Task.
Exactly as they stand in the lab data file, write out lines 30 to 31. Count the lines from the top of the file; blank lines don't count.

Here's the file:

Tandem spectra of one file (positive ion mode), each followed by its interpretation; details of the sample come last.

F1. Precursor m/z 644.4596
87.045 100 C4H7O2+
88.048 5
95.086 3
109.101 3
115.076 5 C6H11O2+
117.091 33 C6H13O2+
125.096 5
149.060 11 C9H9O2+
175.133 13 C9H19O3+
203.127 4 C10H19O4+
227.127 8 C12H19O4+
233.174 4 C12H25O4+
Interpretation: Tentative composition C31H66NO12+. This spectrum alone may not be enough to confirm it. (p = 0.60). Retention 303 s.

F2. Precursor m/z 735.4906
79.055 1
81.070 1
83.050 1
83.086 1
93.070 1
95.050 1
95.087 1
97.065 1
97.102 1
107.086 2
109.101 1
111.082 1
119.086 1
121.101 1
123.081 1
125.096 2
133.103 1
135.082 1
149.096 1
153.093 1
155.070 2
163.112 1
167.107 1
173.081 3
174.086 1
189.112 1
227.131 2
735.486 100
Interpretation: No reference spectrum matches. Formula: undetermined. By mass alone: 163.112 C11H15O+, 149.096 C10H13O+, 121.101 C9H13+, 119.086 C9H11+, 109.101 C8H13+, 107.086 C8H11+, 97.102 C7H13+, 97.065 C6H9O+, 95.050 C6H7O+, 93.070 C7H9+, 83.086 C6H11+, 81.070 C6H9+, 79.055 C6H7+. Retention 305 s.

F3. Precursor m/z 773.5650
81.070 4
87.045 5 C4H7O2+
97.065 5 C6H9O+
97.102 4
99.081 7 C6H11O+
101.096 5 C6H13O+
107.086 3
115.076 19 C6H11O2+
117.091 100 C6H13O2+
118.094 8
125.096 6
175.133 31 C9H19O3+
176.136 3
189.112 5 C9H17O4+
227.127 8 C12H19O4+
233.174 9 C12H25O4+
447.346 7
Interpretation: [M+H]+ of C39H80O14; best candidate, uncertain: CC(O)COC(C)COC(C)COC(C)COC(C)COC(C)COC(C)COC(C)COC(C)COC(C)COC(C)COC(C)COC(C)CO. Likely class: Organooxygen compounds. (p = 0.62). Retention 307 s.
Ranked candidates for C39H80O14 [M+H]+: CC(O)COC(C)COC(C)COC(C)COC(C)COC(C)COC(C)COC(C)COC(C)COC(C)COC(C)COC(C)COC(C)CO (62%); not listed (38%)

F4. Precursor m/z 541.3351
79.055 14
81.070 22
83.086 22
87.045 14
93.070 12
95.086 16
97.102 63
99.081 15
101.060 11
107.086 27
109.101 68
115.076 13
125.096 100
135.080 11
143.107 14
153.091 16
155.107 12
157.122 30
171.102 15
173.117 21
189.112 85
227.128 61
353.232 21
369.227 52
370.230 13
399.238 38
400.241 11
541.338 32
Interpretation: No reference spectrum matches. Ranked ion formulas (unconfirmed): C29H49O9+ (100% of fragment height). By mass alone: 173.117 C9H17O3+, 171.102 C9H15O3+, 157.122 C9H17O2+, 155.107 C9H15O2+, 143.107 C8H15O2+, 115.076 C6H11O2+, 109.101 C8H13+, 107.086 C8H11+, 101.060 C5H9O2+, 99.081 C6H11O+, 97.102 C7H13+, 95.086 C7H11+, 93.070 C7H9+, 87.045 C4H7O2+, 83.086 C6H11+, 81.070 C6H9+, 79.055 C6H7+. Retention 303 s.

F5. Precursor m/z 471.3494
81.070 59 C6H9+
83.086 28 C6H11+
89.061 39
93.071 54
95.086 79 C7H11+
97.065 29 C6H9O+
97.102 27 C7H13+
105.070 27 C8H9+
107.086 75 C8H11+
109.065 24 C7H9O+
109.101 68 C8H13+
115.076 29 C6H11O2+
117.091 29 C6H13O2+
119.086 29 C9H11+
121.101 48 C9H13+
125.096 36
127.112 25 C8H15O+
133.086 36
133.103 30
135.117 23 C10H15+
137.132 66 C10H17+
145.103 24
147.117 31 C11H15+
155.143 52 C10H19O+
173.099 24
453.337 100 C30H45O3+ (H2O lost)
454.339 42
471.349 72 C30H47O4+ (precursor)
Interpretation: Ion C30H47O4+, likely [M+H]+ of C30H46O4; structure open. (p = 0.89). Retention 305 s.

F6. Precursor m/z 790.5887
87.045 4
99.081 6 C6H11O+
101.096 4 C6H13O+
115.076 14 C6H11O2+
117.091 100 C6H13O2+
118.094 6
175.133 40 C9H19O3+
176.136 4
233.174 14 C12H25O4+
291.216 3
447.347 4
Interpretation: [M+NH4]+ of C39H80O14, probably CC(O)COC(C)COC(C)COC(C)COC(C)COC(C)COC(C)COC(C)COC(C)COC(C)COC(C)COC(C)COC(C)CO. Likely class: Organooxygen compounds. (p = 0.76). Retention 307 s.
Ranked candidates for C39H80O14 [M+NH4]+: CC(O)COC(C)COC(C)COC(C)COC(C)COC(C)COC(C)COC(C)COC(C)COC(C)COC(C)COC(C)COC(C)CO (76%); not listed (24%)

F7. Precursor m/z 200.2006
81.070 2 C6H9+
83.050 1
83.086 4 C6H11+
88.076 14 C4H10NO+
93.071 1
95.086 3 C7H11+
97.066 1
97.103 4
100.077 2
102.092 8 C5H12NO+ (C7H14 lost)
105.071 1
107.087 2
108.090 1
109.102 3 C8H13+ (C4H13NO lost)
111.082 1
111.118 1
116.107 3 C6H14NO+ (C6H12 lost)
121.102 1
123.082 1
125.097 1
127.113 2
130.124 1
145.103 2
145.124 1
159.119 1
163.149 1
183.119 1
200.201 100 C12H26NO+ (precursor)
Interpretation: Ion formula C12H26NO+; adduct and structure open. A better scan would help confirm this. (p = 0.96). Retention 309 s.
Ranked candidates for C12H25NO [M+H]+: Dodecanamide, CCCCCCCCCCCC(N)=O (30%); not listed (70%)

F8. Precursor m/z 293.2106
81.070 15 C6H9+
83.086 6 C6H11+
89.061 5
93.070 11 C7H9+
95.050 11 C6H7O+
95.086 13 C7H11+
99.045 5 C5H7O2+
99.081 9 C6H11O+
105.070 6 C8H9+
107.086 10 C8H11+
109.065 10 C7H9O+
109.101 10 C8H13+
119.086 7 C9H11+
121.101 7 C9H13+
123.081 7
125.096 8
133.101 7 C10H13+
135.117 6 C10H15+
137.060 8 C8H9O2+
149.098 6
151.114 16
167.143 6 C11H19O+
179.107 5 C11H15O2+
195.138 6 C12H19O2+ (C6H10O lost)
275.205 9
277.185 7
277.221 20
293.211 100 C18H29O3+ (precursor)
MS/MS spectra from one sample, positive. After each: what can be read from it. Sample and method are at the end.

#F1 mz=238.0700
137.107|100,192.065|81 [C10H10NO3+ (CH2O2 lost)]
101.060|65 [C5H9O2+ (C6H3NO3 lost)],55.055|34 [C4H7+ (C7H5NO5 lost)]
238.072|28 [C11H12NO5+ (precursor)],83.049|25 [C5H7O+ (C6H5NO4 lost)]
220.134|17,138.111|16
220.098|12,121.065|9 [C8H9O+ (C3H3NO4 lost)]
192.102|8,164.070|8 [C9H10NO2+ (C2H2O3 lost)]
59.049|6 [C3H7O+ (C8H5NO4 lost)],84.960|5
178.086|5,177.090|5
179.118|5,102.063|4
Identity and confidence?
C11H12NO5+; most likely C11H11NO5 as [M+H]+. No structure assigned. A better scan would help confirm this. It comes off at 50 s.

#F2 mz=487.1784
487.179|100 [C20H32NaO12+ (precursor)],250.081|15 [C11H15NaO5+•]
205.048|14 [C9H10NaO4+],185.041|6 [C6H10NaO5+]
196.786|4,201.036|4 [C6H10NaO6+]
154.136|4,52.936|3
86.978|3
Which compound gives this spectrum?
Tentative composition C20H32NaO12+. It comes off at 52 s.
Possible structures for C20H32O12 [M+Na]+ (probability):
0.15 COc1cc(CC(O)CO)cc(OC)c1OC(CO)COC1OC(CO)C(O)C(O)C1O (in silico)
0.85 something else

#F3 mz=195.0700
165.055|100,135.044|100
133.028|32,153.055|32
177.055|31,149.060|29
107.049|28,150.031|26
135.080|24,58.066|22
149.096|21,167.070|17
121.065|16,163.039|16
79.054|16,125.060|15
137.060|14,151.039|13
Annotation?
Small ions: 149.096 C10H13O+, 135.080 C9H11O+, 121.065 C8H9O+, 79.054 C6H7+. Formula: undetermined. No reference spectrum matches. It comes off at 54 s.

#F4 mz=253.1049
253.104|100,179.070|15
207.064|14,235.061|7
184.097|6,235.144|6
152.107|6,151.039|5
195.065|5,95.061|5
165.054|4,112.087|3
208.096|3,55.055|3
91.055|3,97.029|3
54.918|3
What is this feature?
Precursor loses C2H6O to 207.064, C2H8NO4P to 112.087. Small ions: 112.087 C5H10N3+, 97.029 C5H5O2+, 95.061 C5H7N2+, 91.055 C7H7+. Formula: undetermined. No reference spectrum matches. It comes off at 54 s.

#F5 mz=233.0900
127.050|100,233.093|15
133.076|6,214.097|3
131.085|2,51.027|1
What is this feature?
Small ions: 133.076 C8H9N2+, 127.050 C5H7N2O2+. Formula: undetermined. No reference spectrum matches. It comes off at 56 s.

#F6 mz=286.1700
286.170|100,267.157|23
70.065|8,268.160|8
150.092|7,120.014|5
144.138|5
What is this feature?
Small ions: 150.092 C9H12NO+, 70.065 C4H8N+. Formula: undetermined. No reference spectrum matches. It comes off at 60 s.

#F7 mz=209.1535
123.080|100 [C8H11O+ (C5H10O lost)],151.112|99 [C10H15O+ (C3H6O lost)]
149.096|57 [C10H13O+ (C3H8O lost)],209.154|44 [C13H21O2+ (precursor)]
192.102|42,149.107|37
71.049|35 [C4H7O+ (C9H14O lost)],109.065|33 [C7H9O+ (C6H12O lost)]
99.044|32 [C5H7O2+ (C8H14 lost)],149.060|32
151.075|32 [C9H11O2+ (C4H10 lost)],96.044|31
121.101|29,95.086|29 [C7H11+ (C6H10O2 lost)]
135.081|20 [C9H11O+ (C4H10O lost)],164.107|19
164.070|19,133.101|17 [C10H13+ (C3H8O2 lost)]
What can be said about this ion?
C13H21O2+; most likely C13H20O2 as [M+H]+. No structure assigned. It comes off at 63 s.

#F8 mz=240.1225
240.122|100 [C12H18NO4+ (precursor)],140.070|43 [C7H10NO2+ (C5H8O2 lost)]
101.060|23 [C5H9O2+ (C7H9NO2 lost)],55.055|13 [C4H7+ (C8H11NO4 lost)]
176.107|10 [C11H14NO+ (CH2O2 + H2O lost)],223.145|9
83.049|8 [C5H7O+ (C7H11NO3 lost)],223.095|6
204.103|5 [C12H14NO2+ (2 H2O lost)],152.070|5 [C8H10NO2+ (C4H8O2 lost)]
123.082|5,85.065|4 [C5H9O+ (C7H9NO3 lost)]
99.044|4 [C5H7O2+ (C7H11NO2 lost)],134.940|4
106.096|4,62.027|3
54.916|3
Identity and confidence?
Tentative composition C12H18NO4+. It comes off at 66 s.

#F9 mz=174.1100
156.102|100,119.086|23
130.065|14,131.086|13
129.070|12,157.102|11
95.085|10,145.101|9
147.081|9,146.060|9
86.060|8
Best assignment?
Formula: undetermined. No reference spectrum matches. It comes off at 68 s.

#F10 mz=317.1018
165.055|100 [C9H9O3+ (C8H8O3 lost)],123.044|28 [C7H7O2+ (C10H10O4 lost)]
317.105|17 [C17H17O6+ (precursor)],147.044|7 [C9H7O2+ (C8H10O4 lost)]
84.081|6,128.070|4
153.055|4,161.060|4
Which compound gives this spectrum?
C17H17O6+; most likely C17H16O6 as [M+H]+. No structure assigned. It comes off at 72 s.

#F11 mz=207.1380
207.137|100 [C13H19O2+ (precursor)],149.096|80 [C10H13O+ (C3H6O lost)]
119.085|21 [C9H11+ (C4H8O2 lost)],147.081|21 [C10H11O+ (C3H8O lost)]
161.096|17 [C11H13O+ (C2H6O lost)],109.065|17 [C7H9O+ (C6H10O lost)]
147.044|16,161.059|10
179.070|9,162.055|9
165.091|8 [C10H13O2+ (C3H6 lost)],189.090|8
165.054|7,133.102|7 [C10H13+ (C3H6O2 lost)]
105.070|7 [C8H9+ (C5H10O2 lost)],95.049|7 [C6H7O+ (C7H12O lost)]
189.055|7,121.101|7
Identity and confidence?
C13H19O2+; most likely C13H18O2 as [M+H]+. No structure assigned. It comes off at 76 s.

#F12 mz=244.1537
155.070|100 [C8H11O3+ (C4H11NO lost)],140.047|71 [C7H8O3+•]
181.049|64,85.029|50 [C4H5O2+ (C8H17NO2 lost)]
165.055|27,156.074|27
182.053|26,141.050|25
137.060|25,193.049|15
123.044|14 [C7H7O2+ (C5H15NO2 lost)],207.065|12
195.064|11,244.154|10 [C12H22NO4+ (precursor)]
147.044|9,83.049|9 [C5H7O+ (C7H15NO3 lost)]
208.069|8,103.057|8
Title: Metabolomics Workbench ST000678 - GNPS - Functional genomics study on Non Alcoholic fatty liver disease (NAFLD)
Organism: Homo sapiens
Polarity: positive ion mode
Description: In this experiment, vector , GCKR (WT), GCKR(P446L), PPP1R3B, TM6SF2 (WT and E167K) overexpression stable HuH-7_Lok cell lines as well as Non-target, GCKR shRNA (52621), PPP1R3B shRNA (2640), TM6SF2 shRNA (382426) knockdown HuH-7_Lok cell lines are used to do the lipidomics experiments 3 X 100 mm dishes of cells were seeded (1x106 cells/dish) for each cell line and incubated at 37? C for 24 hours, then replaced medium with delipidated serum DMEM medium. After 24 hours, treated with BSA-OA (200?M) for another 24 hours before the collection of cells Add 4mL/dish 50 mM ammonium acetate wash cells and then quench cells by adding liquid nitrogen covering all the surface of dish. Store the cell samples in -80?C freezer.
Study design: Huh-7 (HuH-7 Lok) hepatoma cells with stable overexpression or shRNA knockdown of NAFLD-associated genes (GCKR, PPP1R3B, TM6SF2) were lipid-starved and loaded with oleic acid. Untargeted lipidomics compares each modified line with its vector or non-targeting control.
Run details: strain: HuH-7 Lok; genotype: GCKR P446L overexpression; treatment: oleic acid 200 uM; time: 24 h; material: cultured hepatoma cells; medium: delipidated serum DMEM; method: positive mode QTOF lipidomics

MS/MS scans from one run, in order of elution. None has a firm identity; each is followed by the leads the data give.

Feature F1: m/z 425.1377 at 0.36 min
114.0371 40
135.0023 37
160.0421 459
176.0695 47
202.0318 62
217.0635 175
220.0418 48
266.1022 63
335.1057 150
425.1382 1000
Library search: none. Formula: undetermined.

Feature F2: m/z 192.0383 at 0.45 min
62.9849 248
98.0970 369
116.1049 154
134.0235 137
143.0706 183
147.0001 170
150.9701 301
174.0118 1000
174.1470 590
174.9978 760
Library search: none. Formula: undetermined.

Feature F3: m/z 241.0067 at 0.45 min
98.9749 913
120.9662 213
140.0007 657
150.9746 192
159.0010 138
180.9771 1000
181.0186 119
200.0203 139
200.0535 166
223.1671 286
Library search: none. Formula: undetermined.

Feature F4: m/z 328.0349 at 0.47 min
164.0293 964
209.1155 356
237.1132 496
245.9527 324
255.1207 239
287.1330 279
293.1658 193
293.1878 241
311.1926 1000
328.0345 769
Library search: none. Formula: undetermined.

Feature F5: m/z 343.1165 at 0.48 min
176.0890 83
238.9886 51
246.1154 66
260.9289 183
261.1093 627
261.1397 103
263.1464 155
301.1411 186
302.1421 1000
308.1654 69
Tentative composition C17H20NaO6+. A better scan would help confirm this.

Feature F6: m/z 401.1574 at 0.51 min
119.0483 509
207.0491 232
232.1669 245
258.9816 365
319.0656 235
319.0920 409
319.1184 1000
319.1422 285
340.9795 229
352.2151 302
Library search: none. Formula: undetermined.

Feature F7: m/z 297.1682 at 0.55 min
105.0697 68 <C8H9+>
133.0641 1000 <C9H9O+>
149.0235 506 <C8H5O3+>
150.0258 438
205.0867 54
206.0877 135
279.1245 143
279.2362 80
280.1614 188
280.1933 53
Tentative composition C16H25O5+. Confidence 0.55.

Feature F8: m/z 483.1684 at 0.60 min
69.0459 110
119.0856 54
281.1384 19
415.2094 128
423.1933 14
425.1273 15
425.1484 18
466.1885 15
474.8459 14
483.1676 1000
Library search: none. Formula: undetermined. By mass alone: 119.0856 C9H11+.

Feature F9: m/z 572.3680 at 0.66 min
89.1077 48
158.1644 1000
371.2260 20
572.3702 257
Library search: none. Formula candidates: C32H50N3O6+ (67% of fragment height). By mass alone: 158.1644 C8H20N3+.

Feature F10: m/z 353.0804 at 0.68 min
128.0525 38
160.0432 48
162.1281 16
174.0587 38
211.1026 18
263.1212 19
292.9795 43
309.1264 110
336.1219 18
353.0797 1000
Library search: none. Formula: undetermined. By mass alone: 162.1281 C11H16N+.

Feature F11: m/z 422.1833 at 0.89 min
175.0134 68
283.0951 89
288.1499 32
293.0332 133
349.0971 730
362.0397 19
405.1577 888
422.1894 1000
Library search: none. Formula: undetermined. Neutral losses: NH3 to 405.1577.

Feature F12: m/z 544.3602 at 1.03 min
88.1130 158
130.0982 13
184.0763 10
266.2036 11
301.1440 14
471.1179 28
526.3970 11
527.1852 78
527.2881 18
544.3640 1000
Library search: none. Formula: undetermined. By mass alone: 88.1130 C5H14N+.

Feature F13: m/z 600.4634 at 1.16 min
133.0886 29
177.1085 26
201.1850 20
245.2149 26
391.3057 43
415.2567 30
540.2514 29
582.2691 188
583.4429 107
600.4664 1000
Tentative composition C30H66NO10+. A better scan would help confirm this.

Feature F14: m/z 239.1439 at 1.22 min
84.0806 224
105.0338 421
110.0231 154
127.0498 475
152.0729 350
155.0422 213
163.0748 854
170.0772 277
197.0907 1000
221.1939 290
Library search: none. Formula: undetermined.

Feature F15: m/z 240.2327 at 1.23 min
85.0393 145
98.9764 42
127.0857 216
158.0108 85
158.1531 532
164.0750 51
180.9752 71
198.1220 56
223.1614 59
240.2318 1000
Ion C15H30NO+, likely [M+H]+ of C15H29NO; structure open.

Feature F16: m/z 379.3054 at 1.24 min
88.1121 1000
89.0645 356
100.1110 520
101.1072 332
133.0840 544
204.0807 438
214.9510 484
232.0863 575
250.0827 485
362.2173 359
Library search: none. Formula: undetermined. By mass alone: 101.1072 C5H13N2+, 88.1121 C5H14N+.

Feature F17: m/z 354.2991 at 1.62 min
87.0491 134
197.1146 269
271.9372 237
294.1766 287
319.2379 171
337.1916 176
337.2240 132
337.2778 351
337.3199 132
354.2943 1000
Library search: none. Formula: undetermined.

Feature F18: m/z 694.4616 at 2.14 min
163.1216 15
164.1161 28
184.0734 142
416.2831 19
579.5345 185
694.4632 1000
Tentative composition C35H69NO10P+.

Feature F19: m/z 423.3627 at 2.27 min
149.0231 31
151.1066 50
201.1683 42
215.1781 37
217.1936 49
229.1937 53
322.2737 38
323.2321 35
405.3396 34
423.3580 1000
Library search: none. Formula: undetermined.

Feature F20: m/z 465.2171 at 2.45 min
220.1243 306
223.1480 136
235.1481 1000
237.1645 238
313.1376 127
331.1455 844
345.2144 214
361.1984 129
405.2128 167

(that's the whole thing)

121.101 1
123.081 1